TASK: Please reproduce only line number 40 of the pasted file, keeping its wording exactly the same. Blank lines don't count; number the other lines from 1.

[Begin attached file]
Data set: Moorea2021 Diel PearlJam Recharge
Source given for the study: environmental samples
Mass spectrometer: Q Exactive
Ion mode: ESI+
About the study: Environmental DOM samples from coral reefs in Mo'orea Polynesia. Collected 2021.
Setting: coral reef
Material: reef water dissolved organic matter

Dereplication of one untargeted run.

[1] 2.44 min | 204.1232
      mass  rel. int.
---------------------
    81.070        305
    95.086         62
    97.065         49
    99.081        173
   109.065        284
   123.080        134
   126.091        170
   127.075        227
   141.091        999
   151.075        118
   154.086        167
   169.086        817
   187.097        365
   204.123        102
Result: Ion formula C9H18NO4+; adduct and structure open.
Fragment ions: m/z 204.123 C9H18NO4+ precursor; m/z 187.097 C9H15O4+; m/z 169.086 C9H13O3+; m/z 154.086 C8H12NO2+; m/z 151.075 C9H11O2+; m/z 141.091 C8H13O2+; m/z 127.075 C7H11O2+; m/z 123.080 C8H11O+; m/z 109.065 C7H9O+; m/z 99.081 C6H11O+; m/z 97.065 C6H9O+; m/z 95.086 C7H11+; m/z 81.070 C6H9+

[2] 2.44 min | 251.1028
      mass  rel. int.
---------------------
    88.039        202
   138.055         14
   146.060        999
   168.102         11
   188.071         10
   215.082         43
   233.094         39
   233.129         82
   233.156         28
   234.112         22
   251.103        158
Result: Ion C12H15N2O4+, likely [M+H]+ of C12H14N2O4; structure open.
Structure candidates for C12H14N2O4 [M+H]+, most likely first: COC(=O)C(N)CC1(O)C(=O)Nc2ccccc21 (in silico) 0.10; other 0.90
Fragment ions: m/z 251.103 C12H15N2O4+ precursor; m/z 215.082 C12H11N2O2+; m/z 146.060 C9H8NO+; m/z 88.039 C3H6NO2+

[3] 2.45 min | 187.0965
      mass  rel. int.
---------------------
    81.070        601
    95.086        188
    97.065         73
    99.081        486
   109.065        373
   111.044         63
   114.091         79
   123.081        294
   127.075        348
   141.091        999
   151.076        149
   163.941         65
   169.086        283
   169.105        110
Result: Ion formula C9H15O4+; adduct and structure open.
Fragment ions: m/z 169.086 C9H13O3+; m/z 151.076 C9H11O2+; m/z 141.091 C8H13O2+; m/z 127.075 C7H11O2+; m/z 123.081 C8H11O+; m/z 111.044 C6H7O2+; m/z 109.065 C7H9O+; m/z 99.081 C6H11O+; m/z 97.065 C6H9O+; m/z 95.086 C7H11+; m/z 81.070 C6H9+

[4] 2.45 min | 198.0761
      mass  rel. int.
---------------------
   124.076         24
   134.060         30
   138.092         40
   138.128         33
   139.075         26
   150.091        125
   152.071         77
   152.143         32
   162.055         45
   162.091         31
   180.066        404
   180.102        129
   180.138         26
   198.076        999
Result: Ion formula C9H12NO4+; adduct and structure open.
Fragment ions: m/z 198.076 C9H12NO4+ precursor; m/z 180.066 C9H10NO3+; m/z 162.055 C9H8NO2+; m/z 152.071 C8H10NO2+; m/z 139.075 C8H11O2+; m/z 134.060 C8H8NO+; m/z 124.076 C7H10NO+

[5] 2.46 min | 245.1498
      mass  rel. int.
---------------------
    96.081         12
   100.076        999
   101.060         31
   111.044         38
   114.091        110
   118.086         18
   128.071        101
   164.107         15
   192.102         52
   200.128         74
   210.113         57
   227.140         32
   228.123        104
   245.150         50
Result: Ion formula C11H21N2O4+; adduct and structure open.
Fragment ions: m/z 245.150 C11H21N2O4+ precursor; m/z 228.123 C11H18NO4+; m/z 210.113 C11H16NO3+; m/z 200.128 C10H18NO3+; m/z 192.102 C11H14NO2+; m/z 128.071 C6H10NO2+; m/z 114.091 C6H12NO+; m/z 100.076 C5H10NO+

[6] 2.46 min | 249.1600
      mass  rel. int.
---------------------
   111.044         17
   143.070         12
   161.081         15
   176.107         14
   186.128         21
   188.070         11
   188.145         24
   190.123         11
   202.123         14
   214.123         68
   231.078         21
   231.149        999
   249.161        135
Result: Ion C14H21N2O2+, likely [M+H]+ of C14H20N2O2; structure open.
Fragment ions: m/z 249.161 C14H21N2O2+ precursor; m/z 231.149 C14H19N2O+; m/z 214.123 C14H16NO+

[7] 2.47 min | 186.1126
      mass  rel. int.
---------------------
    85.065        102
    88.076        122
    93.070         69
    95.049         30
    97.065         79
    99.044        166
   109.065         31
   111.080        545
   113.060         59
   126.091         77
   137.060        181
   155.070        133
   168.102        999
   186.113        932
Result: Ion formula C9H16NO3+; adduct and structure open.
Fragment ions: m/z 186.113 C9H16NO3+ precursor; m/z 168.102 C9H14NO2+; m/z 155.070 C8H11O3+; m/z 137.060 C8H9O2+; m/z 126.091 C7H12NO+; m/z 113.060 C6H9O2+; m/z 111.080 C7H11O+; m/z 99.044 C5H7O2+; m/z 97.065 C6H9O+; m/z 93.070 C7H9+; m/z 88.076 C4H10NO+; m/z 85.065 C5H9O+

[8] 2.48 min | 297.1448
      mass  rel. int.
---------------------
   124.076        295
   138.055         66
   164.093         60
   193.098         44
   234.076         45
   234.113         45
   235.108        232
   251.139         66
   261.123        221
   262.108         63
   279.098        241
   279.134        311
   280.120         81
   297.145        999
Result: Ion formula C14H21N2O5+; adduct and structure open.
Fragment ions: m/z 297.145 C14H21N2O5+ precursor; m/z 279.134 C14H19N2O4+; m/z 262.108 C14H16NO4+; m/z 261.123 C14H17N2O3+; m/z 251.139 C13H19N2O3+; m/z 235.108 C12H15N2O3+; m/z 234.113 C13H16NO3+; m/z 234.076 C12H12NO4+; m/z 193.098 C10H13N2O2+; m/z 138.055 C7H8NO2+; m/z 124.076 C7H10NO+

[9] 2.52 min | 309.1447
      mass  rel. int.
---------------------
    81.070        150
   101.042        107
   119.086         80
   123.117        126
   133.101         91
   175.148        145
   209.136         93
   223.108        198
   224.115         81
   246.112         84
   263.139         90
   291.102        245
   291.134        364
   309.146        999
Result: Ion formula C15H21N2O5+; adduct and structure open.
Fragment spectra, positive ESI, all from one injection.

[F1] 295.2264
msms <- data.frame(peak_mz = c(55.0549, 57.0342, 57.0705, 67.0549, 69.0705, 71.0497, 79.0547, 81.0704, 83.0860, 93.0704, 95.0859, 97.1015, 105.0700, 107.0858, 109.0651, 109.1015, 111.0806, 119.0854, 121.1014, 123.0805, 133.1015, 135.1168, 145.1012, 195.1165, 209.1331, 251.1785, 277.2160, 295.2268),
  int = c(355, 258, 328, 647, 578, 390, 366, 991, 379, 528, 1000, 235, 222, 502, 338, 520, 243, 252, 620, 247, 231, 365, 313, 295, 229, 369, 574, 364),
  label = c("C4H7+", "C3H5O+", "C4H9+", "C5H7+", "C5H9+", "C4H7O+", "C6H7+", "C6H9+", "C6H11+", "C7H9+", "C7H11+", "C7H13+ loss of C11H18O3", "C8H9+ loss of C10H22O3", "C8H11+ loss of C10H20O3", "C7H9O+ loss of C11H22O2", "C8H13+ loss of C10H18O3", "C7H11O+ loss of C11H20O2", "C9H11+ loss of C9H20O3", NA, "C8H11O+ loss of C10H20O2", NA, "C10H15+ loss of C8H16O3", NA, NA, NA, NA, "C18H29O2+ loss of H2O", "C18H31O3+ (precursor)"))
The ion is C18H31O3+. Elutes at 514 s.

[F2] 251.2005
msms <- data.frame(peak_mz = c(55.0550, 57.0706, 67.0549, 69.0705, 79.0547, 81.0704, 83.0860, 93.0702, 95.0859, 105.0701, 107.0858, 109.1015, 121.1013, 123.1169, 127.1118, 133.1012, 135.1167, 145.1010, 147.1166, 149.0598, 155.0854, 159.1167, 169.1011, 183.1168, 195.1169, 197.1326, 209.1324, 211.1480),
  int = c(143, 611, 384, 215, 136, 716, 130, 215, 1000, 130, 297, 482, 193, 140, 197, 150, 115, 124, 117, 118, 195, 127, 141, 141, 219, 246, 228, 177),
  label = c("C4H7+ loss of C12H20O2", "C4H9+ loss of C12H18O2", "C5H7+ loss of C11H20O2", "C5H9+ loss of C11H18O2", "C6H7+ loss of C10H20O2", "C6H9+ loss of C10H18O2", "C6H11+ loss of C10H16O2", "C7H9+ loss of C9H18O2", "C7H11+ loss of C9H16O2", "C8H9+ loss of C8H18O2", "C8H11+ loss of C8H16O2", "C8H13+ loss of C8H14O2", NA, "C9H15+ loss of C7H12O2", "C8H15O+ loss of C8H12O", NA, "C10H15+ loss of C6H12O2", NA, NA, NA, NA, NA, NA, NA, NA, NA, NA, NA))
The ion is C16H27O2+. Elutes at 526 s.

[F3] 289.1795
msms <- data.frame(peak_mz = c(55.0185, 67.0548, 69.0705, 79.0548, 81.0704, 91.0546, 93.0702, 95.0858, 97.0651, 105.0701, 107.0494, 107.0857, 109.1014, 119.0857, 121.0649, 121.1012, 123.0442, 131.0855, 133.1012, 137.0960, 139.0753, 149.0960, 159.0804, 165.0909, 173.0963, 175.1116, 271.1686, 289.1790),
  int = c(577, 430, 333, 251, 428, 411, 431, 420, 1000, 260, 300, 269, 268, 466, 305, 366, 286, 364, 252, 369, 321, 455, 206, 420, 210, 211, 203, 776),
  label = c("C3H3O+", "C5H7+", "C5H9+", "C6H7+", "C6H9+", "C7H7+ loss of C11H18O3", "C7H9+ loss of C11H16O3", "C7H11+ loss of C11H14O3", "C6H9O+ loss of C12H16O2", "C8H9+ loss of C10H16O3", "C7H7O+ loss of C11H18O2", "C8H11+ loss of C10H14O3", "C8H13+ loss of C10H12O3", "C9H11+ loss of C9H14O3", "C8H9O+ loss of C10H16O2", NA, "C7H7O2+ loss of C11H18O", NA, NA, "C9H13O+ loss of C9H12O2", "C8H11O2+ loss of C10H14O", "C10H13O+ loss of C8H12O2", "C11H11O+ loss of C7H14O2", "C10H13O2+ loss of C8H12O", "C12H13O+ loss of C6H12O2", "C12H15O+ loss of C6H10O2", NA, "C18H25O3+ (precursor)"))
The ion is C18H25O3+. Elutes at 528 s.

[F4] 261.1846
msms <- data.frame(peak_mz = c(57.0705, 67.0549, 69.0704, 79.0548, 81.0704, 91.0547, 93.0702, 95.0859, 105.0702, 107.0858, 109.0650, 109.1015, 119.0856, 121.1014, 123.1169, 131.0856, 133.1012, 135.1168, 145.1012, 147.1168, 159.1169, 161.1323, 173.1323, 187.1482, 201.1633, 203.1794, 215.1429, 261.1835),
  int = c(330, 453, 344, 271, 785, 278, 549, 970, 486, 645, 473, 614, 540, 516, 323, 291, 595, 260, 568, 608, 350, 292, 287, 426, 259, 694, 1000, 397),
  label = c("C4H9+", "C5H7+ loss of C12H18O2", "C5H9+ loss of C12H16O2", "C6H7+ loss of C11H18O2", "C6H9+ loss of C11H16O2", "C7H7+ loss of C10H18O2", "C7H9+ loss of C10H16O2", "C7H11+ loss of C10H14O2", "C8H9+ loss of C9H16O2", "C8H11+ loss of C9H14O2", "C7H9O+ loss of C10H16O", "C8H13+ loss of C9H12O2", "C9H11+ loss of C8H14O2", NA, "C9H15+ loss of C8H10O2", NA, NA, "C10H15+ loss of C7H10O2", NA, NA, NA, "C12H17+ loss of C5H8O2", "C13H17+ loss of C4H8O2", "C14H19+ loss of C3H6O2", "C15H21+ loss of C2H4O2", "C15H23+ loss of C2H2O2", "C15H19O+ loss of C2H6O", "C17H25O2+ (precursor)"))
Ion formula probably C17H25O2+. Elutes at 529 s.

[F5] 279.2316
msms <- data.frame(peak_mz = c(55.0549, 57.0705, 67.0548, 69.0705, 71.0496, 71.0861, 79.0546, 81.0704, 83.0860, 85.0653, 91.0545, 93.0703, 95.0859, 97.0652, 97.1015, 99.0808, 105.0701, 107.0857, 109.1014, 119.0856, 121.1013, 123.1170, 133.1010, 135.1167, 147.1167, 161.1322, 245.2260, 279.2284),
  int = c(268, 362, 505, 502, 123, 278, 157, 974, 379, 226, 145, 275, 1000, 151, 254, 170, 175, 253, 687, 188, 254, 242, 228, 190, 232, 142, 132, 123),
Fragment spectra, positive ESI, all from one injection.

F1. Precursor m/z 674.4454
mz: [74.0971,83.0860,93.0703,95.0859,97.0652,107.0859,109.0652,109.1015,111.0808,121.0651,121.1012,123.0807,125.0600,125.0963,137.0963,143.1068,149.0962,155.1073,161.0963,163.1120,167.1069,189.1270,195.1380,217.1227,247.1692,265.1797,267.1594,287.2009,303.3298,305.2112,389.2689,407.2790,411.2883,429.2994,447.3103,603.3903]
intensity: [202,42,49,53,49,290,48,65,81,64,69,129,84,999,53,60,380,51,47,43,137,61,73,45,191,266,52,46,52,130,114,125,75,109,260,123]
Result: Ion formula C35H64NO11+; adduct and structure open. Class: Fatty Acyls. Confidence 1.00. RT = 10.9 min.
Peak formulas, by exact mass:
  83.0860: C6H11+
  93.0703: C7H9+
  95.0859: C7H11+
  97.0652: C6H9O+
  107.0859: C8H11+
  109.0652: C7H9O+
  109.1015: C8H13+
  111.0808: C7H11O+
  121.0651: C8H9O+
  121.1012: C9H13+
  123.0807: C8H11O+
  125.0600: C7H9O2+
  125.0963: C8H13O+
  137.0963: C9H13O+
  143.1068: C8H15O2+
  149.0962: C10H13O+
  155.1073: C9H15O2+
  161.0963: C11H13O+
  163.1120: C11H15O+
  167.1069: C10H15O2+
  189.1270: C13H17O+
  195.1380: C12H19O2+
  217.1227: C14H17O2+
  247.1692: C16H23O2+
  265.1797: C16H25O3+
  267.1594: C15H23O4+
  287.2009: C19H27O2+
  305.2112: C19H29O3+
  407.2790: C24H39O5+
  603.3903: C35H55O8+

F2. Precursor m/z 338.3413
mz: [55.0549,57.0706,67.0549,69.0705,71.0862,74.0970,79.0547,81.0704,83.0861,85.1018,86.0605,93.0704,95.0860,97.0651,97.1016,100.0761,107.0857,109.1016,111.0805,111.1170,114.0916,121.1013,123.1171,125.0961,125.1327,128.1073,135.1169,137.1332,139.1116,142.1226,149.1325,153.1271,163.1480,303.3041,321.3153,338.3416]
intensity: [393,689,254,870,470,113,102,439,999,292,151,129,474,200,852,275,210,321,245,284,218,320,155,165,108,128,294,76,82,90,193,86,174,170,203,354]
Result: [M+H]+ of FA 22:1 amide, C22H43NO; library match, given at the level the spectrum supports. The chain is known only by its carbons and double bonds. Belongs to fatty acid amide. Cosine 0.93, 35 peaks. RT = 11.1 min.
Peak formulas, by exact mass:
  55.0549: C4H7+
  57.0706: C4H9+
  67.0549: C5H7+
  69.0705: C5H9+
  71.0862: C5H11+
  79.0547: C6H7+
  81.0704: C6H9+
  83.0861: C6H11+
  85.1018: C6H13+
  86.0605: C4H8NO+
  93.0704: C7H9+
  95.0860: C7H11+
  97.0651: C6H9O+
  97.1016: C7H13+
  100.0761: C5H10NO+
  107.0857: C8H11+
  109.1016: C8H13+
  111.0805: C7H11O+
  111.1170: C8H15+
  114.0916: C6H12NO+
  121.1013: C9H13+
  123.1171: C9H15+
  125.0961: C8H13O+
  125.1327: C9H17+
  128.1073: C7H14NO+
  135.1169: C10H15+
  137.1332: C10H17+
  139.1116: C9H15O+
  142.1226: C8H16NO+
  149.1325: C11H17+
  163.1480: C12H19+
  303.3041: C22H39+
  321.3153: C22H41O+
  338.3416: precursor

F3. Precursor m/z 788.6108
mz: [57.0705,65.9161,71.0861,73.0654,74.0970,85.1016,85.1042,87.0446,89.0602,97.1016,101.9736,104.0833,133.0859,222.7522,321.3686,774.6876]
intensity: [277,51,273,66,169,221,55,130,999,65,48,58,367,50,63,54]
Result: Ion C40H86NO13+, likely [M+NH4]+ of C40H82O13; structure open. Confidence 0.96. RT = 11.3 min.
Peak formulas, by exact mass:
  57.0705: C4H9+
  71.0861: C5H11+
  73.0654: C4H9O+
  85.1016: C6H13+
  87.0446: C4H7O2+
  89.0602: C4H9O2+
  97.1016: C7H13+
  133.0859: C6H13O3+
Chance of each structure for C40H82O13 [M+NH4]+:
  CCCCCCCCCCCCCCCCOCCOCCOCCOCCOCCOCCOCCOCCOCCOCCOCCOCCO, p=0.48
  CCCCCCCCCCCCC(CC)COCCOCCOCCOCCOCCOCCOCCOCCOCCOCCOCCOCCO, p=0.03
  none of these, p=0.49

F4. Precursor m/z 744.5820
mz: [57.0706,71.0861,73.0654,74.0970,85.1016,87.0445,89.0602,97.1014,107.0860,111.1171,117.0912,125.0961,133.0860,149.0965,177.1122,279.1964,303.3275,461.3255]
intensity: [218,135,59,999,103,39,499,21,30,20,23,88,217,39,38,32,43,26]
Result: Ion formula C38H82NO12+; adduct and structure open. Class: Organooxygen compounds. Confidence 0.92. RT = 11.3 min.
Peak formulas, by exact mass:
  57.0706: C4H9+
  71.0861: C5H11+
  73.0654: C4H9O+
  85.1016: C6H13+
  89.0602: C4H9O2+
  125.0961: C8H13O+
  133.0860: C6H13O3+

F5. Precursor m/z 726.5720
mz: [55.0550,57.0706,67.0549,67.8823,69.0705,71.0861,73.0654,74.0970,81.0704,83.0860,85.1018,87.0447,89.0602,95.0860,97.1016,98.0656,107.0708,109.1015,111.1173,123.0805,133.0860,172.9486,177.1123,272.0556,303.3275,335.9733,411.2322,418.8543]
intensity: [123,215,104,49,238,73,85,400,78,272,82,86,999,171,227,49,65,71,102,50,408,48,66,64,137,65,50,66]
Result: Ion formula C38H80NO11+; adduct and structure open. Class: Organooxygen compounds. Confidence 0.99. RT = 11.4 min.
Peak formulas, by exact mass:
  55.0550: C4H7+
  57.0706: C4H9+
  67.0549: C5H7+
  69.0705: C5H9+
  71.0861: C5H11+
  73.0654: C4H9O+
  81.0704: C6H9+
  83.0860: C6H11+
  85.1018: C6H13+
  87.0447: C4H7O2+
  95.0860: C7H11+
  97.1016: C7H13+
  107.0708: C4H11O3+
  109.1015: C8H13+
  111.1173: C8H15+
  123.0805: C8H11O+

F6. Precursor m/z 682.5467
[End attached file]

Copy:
   234.112         22